Recently, an internationally circulated magazine ran a story which created concern for me about being involved with Arcosanti in the future (“O” July 2007, story by Margie Goldsmith). Further -- and similar -- information was brought forward in a long-time Arcosanti resident’s Live Journal (herteethflashfear Oct 8, 2007). Combined, these accounts reflect on what I can only conclude to be an environment of chauvinism, opportunistic sexism, authoritarian manipulation, and ongoing breaches of faith between artist and model from the highest level of representation at Arcosanti. That is my personal conclusion, from years of working with victims.
It can be said that I hold too high a standard to which I expect others to abide. However, it is the standard to which I hold myself as an artist: The model, subject, or student is not to be taken advantage of in any way, by the artist or teacher.
It can be said that I am too strongly influenced by having experienced a childhood in a single-parent upbringing in the 1950‘s and 60‘s, as my mother fought for her equal rights as an individual, rather than be subjected to a societal placement and continued degradation as “just another woman”.
Many things “can” be said, but this must be said: As organizers, promoters, and artists we have an obligation to our audience, our performers, our venue, and our selves to continue moving forward with positive social change… and to not ignore injustice for the sake of convenience. That’s just my opinion.
My most sincere love and thanks to all who have worked toward these goals through our Slab City Slam SpokenWord Festival, in the past. My best wishes to those who will continue on this path in the future. Until Women’s Rights are fully recognized there, I cannot allow myself to be involved with any festival at Arcosanti.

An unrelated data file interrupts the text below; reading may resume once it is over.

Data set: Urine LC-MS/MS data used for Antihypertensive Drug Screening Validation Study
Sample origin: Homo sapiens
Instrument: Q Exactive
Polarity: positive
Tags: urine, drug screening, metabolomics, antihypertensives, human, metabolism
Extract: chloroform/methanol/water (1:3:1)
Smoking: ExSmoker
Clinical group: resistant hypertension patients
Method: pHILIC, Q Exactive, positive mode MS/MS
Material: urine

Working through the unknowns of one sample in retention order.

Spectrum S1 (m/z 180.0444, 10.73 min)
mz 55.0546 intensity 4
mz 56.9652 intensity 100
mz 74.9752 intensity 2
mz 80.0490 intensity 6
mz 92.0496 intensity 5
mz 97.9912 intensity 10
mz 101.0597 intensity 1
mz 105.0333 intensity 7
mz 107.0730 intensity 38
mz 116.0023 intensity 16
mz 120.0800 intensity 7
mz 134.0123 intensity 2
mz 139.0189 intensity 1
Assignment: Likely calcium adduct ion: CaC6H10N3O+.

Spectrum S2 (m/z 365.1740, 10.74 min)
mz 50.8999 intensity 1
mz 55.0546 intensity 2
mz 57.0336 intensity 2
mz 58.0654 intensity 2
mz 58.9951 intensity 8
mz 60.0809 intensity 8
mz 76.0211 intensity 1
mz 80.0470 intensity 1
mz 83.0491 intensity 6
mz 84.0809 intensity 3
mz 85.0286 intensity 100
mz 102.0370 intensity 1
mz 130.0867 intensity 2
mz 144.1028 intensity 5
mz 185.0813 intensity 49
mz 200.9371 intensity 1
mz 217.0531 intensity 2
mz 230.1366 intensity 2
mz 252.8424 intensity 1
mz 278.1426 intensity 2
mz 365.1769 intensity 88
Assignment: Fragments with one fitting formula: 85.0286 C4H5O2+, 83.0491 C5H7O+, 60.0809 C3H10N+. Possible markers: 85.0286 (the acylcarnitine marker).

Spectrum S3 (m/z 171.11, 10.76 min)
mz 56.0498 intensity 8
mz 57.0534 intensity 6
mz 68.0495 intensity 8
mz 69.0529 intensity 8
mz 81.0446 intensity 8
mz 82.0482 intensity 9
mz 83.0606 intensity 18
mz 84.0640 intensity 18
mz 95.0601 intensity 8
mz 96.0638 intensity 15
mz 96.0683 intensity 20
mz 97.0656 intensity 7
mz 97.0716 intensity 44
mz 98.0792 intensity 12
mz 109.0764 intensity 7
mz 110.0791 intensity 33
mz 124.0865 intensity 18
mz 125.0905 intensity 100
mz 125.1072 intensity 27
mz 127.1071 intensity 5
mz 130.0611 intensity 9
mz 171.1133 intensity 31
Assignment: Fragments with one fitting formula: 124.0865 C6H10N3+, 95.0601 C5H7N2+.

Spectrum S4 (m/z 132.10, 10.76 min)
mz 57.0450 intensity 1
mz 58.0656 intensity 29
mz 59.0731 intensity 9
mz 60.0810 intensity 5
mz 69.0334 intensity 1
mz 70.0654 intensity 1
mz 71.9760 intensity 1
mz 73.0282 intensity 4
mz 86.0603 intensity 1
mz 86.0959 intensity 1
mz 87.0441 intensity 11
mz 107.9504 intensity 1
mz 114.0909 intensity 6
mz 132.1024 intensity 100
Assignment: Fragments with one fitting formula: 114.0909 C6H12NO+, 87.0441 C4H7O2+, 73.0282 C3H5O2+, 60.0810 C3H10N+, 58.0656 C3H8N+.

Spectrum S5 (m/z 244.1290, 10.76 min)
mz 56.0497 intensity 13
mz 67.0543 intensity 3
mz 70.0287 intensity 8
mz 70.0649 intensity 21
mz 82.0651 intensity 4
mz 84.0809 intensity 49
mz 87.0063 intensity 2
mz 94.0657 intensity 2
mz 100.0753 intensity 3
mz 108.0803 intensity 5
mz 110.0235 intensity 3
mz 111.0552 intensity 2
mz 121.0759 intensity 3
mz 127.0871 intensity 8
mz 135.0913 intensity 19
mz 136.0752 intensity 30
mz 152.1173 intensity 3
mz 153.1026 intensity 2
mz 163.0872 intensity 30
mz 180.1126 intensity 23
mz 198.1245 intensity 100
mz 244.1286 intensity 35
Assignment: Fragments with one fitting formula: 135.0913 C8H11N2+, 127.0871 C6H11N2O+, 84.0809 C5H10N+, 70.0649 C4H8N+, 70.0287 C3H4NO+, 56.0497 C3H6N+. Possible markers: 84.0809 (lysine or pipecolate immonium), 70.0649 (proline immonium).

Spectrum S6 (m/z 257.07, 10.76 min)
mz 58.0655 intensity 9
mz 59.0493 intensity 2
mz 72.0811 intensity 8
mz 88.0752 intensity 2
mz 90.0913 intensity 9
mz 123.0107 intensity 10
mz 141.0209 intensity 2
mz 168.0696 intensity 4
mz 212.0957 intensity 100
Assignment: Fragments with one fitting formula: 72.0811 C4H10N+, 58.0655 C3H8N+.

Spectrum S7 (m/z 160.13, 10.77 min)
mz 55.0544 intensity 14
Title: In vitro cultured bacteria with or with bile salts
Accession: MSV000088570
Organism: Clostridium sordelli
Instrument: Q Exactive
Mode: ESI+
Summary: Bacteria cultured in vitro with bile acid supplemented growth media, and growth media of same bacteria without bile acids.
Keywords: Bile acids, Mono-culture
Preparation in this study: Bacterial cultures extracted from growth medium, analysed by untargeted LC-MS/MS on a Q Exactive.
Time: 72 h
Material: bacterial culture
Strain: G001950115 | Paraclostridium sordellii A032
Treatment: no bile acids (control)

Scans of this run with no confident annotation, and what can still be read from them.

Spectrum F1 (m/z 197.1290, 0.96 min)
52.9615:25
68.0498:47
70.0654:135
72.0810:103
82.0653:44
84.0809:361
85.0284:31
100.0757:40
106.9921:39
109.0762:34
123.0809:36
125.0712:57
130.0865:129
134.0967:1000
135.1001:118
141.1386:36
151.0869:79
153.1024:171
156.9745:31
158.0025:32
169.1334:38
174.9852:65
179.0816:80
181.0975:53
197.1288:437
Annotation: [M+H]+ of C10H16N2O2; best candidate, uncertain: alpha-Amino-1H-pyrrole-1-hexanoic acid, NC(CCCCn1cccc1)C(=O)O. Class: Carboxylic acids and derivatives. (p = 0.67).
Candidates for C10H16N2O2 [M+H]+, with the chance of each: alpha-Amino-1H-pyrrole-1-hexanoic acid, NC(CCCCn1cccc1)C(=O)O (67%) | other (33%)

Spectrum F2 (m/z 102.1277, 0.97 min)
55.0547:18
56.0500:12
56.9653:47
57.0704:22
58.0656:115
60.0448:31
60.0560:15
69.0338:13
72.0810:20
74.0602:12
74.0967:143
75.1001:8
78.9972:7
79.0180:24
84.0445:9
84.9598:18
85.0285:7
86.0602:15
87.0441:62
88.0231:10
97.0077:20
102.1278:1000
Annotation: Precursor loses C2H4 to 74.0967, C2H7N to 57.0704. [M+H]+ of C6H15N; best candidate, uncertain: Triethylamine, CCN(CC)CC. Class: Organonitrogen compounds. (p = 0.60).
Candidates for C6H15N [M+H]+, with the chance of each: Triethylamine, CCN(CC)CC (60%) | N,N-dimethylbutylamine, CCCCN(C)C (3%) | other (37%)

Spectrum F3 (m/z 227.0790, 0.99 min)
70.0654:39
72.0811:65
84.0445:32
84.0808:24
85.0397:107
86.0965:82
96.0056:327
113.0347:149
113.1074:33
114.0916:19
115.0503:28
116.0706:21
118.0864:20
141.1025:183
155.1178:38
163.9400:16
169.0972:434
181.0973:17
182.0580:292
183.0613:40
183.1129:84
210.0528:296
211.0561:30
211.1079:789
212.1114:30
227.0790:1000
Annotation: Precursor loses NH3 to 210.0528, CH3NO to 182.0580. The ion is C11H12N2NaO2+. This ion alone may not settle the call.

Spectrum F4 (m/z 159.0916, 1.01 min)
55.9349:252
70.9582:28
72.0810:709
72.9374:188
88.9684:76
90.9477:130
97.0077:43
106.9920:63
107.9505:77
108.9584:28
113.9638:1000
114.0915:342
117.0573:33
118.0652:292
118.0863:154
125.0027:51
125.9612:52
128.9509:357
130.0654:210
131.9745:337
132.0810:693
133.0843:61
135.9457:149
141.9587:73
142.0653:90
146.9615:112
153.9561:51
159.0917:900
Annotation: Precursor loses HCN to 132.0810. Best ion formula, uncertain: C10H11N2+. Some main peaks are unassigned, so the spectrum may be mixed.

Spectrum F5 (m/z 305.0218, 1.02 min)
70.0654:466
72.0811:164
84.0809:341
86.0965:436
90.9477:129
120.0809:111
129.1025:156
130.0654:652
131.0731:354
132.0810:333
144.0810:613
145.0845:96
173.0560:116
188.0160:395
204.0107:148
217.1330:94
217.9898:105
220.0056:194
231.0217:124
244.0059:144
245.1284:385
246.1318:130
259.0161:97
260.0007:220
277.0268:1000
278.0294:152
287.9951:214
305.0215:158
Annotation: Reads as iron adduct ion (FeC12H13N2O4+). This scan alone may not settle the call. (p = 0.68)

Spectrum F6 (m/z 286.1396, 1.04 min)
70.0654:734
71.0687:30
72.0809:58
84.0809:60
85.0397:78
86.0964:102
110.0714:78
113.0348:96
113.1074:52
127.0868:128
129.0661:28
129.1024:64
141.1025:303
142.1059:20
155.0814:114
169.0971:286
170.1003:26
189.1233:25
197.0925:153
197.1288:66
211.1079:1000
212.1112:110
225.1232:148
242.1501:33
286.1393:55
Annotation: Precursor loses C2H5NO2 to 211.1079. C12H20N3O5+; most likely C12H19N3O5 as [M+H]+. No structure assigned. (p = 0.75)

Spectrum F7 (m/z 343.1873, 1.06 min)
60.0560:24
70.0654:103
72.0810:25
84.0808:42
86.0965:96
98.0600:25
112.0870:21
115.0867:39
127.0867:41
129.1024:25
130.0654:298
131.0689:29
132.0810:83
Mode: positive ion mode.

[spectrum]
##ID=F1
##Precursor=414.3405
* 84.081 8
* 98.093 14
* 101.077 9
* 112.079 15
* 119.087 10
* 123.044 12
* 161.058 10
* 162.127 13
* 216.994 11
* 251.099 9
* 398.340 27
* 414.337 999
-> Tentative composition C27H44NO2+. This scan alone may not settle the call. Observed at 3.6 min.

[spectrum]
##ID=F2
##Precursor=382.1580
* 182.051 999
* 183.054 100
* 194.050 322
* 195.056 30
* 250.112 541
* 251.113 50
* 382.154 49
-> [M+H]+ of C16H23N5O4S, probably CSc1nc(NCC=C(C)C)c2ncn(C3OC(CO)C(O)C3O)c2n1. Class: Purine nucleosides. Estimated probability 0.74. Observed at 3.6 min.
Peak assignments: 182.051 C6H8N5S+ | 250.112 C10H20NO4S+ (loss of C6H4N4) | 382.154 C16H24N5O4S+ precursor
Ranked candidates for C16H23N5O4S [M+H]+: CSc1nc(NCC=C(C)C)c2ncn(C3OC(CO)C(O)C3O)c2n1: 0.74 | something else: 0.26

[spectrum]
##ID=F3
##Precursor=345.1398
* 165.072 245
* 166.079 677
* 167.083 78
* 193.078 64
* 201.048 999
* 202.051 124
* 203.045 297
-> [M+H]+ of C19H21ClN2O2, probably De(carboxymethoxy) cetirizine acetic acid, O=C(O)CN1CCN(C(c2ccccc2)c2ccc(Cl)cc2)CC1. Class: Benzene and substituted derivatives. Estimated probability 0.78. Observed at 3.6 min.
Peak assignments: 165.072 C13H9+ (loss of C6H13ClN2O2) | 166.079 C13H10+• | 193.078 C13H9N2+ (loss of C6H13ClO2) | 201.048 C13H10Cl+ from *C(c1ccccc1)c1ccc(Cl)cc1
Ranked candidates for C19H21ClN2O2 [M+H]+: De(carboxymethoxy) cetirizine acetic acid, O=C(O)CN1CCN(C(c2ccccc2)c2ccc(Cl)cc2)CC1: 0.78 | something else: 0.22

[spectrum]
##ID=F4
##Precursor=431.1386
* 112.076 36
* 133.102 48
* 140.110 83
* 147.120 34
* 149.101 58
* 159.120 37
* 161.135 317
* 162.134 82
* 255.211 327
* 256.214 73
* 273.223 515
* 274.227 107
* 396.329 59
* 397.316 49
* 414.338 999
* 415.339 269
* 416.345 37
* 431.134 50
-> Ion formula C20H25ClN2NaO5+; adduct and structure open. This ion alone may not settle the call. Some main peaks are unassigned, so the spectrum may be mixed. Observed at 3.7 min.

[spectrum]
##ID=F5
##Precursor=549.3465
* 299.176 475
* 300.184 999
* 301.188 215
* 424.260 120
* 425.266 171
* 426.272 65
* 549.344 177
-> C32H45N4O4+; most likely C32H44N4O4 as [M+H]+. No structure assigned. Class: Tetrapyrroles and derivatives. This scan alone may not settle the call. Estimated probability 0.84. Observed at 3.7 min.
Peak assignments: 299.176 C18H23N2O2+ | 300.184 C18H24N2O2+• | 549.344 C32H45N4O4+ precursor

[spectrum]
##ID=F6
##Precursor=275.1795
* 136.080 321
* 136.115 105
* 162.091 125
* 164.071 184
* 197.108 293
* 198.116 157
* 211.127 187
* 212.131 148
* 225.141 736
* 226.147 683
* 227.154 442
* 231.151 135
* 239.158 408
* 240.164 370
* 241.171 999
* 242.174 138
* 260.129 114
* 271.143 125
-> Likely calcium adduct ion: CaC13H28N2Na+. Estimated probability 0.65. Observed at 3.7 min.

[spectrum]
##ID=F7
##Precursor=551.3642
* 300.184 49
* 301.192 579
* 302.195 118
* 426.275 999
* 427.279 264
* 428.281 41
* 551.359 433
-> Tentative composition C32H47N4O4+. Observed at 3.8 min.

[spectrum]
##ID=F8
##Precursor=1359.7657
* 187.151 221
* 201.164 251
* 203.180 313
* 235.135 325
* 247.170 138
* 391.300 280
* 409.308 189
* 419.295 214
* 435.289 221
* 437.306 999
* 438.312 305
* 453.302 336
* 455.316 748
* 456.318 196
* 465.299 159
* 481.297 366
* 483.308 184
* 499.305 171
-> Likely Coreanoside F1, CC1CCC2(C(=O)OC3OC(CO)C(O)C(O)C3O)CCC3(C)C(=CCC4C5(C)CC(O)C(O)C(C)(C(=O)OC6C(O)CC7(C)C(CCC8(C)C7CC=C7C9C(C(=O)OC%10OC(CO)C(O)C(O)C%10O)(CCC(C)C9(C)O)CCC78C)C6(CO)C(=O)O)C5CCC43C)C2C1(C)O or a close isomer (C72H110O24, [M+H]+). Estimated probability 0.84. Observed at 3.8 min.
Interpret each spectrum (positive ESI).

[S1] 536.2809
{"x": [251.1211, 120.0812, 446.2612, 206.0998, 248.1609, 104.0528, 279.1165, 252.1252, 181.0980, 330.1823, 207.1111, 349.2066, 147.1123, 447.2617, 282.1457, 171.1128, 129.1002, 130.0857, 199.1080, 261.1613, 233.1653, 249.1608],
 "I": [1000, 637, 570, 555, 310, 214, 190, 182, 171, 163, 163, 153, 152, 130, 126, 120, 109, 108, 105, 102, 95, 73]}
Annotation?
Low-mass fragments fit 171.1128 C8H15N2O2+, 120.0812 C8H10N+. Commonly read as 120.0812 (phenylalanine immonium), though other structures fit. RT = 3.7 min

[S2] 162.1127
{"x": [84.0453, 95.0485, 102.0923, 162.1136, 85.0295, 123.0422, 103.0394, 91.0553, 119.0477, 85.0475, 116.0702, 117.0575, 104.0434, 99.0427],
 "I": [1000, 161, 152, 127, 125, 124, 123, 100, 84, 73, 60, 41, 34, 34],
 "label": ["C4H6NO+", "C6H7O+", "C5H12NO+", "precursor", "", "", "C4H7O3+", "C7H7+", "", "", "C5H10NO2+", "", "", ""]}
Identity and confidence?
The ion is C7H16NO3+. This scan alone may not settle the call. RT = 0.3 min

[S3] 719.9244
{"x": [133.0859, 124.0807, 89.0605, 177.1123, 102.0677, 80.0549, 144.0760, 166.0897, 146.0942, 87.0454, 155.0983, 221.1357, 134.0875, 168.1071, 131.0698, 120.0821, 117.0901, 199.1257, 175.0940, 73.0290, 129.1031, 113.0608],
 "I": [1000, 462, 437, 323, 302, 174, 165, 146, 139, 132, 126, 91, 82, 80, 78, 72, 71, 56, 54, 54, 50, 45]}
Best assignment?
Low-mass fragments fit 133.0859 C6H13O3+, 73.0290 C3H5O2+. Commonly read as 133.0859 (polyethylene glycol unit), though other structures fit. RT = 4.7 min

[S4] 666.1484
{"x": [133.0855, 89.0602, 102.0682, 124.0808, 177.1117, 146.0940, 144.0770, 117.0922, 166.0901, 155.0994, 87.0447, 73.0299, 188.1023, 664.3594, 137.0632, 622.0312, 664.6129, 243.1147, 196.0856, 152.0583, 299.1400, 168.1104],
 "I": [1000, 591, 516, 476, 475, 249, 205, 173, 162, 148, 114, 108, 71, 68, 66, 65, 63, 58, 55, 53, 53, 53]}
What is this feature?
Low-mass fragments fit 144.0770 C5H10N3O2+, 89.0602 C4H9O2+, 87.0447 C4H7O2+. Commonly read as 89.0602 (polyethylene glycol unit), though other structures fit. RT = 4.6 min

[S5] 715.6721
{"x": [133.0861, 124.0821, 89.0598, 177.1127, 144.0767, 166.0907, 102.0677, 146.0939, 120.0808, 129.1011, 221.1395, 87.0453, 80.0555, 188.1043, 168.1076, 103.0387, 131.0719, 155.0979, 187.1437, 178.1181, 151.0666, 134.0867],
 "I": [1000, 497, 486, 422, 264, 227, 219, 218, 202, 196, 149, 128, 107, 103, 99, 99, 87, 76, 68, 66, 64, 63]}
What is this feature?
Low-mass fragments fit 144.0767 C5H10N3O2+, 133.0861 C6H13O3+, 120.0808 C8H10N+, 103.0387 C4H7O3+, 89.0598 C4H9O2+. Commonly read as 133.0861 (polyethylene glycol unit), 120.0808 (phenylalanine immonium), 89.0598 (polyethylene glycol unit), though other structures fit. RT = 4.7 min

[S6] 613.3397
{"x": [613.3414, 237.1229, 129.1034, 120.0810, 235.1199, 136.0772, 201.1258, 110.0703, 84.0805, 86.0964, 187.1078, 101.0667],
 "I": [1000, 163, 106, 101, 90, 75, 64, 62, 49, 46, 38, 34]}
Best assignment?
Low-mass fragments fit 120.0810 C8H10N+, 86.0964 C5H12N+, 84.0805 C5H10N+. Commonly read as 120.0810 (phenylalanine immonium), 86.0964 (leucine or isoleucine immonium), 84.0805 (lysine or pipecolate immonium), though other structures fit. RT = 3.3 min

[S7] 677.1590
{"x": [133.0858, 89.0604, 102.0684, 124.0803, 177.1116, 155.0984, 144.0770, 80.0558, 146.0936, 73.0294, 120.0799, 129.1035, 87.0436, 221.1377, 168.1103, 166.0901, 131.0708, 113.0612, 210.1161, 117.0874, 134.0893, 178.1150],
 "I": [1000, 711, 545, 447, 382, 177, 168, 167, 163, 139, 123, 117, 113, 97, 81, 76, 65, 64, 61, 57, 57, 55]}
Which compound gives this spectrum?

Dan Seaman Co-Creator/Organizer/emcee Slab City Slam 2001-2007
“… to do nothing, is to give approval”
January 8th, 2008
To the Arizona poetry community(s), past participants of the spoken word festival at Arcosanti,
Given that many people are asking, I thought it might be useful to give a little background of the organizational efforts that have taken place since the 2007 festival last May. I write this personally, not as a representative of the now-disbanded Advisory Board.
I was asked by Dan Seaman last summer to take over for him in hosting the Slab City Slam. After years of participating in the Festival, I felt that I was up to the task despite no longer living in Arizona, and had many ideas on how to grow and cultivate the Festival into a financially and organizationally sustainable event.
I asked six members of the statewide community to become an Advisory Board that would help me with the daunting task of creating a "New Festival" at Arcosanti to take up the torch. Dan Seaman, Ira Murfin, Jewel Blackfeather, Christopher Lane, Teresa Driver and Bob Nelson all accepted, having past involvement in organizing the Festival, and/or having extensive organizational experience in their local communities. I took on the role of director.
In my view, the Festival was never going to be held in 2008 unless we did something about it. Dan and other key organizers had made the choice to move on to other things, until they were convinced to stay on as Advisors. Additionally, the Festival has always been a grassroots, underground effort that operated without a budget, largely thanks to huge work put in by people like Jewel, Dan and Ira, among others. I think many people felt that 2007 was the "best year yet," it certainly seemed to me to be as far as the Festival could go without new organizational direction. It had simply gotten too big as it was.